Reflections on a visit to Anne Frank House
Anne Frank was always someone I knew about. Her father, Otto Frank, was on Blue Peter when I was wee, on more than one occasion as I remember – YouYube has a Blue Peter such interview with him.
Then, of course, in my teens I read the diary, and, at one point I went to see a play version of the events. In my twenties I bought “Tales of the Secret Annexe” which contained other writing Anne did while in hiding.
When we went to Amsterdam last month, a visit to Anne Frank House was high on the priority list. We booked our tickets online in advance as we had been advised to do – and this was good advice. A queue that looked hours long snaked away from the house, where the people with internet tickets could press a buzzer and go straight in.
The building has an odd atmosphere. Everyone was very quiet. There were rooms with quotations on the walls from the diary and a few objects to look at as the path led through the building. It took quite some time to get through the business premises and office space up to the famous book case that concealed the entrance to the secret annexe. A big step up into the hiding place.
The emptiness of the airless rooms was again very odd. While it was interesting to be there, you couldn’t help but feel cooped up and longing for daylight – and that was us just passing through for a few minutes – and the people who hid there were there for more than two years.
There are too many half thoughts that were sparked off by the visit, and I haven’t thought them all out properly – so here are a few:
The last quote of the exhibition was from Otto Frank and it was him reflecting on how much he did not know his daughter until he read her diary after her death. I found it interesting to think about how much we can spend time with people and be unaware of the core nature of their character or their thoughts.
It all seemed so recent and so near – that Hitler could convince so many to take part in the oppression of the Jews. Even before the days of the removal of the Jewish people from Amsterdam, there were restrictions in place as if to weaken the resolve of the people and to make them feel less equal than others. Anne stated:
“Our freedom was severely restricted by a series of anti-Jewish decrees: Jews were required to wear a yellow star; Jews were required to turn in their bicycles; Jews were forbidden to use trams; Jews were forbidden to ride in cars, even their own; Jews were required to do their shopping between 3:00 and 5:00 P.M.; Jews were required to frequent only Jewish-owned barbershops and beauty parlors; Jews were forbidden to be out on the streets between 8:00 P.M. and 6:00 A.M.; Jews were forbidden to attend theaters, movies or any other forms of entertainment; Jews were forbidden to use swimming pools, tennis courts, hockey fields or any other athletic fields; Jews were forbidden to go rowing; Jews were forbidden to take part in any athletic activity in public; Jews were forbidden to sit in their gardens or those of their friends after 8:00 P.M.; Jews were forbidden to visit Christians in their homes; Jews were required to attend Jewish schools, etc.”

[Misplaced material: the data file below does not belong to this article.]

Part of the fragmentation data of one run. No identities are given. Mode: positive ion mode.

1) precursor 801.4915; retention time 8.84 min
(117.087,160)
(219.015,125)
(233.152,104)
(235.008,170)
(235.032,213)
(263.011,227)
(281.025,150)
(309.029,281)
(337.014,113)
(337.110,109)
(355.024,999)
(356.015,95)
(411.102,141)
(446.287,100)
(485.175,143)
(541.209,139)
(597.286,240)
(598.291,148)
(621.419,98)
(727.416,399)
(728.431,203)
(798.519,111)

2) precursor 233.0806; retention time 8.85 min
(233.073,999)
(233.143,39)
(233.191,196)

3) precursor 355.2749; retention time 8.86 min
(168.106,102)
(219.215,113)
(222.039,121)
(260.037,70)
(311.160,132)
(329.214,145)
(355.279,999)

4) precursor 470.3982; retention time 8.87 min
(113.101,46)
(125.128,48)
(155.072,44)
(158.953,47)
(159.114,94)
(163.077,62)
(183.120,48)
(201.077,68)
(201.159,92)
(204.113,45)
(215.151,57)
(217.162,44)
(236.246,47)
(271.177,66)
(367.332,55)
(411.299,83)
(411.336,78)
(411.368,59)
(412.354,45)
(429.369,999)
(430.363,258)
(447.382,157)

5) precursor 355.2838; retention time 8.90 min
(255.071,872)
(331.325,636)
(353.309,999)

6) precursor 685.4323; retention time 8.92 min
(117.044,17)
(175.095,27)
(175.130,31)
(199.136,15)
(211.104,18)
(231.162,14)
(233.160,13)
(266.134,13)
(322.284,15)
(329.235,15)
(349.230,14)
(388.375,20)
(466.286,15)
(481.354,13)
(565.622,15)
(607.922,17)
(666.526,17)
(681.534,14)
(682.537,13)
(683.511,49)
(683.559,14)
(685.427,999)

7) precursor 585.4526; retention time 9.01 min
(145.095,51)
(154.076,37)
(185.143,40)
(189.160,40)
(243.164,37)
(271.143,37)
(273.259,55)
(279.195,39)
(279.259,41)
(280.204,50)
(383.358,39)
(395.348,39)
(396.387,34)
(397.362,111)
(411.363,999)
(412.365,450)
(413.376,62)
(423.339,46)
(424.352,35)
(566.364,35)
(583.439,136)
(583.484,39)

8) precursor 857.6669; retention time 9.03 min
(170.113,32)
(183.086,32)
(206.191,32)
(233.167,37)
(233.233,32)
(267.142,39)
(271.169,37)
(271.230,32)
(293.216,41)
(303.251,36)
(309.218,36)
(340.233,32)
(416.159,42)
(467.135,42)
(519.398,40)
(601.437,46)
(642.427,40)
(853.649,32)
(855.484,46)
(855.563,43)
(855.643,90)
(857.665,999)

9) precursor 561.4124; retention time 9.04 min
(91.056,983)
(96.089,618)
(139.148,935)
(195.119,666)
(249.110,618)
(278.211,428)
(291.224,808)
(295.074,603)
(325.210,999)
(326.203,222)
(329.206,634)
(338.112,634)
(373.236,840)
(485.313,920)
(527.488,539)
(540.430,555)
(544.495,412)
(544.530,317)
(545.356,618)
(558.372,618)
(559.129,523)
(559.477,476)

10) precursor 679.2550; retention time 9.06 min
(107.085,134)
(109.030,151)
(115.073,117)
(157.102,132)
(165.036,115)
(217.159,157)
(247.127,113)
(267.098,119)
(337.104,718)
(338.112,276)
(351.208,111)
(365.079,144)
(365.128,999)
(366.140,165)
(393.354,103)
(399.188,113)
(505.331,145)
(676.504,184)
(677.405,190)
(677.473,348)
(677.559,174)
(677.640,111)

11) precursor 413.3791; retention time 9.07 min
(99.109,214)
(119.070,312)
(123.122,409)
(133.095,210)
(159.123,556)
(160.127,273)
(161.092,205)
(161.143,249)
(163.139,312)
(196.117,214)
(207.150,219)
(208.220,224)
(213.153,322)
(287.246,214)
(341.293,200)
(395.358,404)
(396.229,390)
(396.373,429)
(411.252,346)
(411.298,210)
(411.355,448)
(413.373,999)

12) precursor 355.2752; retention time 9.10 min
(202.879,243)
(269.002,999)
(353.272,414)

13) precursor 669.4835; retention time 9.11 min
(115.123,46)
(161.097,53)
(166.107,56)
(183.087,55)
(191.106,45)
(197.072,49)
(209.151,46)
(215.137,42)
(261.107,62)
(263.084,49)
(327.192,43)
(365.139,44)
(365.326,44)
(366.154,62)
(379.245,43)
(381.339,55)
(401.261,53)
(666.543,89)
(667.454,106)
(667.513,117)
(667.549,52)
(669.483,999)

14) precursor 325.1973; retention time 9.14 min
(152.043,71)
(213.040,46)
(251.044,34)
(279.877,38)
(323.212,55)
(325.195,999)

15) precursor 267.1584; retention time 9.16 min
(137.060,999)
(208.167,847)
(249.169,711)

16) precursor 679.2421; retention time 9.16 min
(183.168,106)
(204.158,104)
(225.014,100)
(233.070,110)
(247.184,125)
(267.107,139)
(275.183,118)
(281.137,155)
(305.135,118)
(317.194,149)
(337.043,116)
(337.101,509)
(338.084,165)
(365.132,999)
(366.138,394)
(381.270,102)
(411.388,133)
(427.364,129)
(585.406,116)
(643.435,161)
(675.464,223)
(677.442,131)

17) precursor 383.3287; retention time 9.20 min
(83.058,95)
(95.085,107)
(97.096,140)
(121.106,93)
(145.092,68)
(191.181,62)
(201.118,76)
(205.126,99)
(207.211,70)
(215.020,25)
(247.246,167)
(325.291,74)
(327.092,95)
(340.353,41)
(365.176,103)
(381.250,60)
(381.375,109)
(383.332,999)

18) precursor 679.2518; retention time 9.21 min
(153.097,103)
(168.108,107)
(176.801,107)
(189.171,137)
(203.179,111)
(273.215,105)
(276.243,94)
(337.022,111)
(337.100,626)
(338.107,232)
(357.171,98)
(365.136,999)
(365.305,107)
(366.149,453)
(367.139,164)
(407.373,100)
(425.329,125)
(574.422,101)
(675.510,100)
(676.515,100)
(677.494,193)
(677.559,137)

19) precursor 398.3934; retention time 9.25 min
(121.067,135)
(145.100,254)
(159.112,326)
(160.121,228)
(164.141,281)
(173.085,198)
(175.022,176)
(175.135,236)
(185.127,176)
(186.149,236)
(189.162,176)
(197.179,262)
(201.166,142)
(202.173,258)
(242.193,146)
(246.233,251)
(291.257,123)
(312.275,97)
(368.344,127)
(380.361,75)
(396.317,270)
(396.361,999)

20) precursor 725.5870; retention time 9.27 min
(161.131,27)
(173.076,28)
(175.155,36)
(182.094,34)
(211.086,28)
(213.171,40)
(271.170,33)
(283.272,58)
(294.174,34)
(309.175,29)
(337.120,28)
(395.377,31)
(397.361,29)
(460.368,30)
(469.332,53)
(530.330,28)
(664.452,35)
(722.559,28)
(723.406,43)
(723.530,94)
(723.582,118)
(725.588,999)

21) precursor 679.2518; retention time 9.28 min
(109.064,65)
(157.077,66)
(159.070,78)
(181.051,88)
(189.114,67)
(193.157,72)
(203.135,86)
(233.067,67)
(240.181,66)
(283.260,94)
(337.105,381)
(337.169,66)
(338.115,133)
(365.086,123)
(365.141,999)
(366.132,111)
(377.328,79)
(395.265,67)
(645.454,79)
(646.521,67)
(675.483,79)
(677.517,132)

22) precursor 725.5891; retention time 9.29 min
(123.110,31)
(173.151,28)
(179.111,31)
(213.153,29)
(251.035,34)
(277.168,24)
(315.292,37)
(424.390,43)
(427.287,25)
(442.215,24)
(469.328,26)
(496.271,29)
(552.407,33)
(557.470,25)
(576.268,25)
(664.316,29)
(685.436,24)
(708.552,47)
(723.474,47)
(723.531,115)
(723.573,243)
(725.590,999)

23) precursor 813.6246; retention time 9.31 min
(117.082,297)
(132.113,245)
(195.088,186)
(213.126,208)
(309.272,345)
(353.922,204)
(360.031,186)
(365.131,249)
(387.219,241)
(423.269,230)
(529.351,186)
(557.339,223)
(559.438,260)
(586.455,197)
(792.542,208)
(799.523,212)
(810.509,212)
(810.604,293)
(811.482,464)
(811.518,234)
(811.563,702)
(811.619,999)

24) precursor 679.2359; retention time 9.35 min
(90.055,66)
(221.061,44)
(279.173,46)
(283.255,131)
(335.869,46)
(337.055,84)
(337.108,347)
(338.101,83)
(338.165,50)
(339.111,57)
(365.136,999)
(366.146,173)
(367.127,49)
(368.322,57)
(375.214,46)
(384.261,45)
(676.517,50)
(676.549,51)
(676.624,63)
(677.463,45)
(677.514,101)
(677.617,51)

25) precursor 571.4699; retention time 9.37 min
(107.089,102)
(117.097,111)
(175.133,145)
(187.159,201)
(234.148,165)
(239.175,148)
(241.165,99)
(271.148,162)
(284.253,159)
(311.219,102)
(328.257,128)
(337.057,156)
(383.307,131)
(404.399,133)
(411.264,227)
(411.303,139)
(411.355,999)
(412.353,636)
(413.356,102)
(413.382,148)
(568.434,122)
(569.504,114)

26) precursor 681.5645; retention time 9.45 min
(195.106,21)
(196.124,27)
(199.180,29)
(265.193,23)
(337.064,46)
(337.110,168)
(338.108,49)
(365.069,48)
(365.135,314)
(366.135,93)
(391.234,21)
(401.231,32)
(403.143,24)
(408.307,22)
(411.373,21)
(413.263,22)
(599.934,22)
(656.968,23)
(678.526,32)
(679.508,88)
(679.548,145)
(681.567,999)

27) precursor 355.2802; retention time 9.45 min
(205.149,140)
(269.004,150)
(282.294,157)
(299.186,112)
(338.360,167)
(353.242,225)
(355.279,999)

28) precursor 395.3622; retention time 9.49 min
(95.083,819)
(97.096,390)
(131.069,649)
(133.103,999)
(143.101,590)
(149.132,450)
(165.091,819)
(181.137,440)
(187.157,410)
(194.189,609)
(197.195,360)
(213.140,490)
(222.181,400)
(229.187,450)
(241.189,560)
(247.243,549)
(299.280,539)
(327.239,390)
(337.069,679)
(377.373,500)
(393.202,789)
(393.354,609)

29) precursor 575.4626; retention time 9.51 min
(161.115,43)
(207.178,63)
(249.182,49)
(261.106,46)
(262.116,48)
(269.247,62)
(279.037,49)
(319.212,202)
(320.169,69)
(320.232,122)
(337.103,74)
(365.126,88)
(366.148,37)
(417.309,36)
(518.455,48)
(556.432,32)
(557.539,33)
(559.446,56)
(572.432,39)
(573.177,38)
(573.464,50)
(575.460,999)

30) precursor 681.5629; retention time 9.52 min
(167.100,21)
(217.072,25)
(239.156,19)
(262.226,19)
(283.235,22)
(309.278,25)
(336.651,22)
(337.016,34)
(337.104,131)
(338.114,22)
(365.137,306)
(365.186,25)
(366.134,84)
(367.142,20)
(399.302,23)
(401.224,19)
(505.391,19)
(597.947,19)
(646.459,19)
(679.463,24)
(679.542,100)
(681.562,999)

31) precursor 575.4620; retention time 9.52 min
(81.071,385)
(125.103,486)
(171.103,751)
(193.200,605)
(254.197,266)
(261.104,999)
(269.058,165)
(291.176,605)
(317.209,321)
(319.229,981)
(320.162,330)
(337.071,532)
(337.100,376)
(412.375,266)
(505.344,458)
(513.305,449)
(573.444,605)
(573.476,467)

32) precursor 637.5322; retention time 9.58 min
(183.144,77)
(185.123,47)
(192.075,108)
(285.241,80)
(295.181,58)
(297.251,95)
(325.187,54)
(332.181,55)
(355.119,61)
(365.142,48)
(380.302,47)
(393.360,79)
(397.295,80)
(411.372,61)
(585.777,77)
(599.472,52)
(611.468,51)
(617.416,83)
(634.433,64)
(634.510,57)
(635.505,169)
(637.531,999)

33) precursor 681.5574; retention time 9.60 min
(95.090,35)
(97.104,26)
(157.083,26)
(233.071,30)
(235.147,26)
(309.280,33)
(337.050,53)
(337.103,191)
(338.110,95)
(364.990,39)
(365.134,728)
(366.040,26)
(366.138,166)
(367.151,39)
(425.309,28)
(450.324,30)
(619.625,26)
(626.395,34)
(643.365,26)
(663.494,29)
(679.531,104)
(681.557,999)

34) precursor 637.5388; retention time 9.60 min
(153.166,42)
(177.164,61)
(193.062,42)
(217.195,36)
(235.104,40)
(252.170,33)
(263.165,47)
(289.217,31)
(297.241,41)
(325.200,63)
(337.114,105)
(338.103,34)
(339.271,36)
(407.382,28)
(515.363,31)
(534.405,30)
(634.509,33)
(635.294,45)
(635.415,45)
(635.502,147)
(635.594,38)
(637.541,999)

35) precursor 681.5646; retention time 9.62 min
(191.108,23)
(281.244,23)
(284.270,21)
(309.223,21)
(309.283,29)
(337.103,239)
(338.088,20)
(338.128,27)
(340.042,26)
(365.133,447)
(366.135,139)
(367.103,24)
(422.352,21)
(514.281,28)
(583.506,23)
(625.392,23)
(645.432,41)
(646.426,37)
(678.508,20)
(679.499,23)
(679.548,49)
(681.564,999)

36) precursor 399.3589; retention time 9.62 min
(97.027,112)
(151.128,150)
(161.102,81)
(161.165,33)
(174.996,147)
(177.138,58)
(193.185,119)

This quote struck me as being sickeningly relevant to the world today where various minorities have their choices limited by the will of others. These restrictions placed on the Jewish community really were the beginning of the slippery slope that ended in mass murder. We should really watch out when people are forced to wear certain things; discouraged or banned from going about their daily business. The ban on cultural mixing and mixed education presumably was enforced in order to make people feel different, and with the differences highlighted, fear and suspicion was allowed to breed.
More encouraging was the exhibition about the helpers who managed to keep the people hidden for all that time, fully aware of the risks they were taking in defying the Nazi regime.
And then we drifted through the shop and into the street and went for a cup of tea – into free and democratic Amsterdam, wondering whether there were many others whose time in hiding went undocumented, thankful that the Nazis were defeated, aware that intolerance and hatred are a part of human nature and that we need to always be ready to identify and oppose oppression wherever it may surface next.